Women Scientists of Antiquity
Marie Curie. Rosalind Franklin. Ada Lovelace. Before these wonder women of modern science could make their marks, another group of females would leave their own scientific legacies in great, ancient civilizations.
2700 B.C.: Merit Ptah
The Egyptian physician was the first woman in medicine, and perhaps all of science, mentioned by name in texts. Her son, a high priest, called her “the chief physician,” and her portrait appears in a tomb in the Valley of the Kings.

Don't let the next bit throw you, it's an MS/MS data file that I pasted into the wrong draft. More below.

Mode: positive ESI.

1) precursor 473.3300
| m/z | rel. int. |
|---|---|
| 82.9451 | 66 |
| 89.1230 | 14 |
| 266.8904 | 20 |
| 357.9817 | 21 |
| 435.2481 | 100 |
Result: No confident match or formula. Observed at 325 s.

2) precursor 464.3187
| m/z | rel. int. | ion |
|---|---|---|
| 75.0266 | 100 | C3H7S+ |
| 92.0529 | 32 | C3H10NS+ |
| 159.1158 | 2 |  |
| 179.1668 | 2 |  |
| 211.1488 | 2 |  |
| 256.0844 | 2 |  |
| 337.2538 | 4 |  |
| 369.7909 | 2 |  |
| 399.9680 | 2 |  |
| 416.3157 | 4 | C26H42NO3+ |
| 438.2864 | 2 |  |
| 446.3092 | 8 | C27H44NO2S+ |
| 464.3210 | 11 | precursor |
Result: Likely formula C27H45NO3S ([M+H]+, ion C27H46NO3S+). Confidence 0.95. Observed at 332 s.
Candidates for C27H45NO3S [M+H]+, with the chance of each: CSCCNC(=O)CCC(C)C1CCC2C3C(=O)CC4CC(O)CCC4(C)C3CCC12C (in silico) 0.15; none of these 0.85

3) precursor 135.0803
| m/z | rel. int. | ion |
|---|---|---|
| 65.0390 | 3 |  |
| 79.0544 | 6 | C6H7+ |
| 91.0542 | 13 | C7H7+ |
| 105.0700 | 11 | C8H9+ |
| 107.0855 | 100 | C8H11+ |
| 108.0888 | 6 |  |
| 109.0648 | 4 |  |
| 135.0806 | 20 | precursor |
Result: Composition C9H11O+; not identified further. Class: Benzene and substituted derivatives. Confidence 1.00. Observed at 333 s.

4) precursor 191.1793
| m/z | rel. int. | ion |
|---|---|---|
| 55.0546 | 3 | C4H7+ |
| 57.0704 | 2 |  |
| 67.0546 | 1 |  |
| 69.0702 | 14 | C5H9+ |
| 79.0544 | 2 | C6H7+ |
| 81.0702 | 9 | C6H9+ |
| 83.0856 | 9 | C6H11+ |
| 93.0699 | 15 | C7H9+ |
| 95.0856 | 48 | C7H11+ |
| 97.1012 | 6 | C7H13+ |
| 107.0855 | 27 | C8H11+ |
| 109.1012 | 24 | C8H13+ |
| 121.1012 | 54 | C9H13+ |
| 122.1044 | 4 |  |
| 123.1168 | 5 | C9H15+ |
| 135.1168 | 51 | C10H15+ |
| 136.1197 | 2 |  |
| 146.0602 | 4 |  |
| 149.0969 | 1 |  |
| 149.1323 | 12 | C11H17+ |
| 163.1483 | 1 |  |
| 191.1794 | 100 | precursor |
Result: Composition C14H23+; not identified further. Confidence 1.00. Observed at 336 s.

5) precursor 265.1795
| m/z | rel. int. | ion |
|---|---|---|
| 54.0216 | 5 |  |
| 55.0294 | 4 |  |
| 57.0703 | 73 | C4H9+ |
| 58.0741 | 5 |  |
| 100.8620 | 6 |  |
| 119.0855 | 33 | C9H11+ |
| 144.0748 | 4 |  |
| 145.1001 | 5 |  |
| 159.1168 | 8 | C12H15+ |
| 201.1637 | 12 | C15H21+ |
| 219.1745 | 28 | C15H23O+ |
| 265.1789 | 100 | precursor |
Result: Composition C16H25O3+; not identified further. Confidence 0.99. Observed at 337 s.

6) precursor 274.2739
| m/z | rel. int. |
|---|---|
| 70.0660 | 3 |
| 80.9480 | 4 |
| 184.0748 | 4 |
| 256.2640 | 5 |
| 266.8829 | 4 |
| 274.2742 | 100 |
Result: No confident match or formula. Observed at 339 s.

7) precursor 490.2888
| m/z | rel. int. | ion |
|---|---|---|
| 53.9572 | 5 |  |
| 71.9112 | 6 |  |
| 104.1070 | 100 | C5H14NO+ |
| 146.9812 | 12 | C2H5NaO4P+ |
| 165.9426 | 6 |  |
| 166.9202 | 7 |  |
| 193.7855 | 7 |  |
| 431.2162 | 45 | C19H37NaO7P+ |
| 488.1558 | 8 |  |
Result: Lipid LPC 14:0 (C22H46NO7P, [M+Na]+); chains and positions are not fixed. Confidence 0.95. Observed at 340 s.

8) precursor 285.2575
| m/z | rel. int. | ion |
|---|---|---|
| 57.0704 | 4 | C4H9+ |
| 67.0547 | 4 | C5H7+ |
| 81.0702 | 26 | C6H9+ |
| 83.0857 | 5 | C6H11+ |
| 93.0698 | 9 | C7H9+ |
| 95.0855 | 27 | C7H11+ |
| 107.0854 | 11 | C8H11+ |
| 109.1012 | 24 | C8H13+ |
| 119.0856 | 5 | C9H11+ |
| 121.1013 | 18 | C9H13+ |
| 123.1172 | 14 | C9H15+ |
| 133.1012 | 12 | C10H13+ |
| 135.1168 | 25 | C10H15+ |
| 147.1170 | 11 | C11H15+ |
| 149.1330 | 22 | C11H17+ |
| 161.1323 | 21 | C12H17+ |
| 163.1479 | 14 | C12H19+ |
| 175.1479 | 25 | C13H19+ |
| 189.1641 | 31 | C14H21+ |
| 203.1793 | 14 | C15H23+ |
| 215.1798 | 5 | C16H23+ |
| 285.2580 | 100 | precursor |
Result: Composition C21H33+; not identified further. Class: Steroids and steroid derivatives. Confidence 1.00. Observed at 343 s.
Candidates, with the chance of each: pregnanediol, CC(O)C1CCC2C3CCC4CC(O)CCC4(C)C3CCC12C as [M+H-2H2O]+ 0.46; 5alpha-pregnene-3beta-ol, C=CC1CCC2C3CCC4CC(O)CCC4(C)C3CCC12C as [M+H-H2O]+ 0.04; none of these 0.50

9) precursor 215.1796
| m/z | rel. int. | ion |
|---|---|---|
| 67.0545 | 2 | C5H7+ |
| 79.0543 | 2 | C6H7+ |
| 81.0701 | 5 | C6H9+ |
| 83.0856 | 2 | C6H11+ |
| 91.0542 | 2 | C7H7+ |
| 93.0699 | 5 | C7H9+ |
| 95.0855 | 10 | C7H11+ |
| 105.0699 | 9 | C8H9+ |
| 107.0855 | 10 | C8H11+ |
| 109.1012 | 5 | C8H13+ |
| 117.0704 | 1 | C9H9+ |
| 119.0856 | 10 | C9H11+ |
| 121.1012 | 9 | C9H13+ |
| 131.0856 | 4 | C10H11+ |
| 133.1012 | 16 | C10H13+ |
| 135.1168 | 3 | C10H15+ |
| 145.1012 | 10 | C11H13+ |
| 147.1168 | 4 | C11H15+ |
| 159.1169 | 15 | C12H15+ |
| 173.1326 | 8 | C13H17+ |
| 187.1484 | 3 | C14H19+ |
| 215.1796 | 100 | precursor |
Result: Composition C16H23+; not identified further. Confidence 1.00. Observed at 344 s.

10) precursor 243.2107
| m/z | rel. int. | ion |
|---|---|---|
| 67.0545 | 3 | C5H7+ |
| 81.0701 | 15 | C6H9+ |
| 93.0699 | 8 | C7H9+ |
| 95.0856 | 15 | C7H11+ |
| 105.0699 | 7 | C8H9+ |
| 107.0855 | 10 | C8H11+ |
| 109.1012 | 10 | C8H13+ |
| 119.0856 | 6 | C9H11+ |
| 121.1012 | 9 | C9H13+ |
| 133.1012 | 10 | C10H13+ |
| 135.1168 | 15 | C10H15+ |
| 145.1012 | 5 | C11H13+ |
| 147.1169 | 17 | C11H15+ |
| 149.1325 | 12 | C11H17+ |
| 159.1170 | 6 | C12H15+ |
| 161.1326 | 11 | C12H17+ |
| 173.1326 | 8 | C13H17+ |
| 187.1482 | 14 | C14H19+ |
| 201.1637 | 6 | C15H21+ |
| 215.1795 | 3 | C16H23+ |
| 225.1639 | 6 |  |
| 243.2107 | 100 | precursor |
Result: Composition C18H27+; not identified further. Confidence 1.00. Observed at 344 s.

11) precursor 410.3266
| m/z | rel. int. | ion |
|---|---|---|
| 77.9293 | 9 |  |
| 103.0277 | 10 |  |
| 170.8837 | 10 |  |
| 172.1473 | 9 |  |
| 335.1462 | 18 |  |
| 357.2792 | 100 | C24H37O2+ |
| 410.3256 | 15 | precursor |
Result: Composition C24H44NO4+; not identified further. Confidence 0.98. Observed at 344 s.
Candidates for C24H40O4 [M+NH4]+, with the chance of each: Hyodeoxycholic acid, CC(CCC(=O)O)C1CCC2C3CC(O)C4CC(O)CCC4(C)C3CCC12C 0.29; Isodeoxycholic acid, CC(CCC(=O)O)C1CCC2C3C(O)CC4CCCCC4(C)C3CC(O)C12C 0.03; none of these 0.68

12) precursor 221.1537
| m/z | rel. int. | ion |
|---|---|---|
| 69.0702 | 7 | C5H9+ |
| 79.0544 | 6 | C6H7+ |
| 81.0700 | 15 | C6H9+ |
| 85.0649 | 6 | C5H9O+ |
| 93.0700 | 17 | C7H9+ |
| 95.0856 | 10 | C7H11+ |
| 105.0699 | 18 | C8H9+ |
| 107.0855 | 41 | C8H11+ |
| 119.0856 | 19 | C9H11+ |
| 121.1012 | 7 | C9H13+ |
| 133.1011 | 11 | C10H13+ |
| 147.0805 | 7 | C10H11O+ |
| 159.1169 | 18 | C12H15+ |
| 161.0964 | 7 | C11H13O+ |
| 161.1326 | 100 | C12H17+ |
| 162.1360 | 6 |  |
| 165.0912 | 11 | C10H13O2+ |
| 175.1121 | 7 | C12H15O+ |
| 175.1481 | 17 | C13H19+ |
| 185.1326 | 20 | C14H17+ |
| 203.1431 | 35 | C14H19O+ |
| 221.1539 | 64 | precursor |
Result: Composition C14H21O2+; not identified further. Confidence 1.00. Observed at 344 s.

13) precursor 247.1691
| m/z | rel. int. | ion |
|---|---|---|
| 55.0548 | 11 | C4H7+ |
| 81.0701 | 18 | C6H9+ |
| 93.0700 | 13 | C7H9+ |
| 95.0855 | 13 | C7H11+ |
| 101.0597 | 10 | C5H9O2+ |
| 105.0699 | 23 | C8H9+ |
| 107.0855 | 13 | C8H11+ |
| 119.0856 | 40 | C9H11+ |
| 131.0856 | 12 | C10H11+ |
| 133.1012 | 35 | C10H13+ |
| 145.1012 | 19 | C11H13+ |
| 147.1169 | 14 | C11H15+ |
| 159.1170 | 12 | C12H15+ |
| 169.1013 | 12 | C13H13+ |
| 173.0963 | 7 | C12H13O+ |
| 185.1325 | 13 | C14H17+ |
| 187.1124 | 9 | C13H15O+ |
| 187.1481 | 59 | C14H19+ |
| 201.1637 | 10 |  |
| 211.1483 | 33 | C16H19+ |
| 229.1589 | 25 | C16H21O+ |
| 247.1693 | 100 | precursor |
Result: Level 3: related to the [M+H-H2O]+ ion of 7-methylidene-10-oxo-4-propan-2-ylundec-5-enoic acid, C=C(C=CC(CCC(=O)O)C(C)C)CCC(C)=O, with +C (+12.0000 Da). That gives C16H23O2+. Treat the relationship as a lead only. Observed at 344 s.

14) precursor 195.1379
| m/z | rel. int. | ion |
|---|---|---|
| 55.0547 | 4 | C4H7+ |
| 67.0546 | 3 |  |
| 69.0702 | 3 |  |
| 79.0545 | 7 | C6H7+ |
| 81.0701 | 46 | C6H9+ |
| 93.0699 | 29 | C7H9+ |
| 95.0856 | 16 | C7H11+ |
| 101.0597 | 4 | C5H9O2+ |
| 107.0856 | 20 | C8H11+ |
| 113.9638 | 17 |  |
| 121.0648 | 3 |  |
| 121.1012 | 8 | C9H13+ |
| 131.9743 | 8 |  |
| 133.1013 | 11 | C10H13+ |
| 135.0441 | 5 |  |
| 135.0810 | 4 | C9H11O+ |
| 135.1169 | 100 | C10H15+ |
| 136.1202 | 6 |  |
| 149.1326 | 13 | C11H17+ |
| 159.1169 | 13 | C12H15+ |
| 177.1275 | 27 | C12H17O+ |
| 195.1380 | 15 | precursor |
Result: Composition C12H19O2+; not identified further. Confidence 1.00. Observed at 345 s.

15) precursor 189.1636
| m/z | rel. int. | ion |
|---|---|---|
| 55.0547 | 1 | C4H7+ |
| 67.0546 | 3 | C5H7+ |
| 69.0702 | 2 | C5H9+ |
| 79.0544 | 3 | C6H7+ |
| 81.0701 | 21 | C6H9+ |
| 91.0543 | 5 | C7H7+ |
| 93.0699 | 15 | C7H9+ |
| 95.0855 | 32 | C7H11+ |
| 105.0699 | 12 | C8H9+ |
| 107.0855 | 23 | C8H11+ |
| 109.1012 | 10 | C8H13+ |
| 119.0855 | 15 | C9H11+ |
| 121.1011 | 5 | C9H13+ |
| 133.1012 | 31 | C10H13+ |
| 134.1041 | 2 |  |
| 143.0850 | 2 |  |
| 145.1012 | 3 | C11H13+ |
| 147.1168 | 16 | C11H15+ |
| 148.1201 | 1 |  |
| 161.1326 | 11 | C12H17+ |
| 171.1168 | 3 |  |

2300 B.C.: Enheduanna
A Sumerian woman appointed as high priestess of the moon goddess. Her prestigious religious title included duties related to astronomy, such as establishing observatories and tracking the movements of the moon ...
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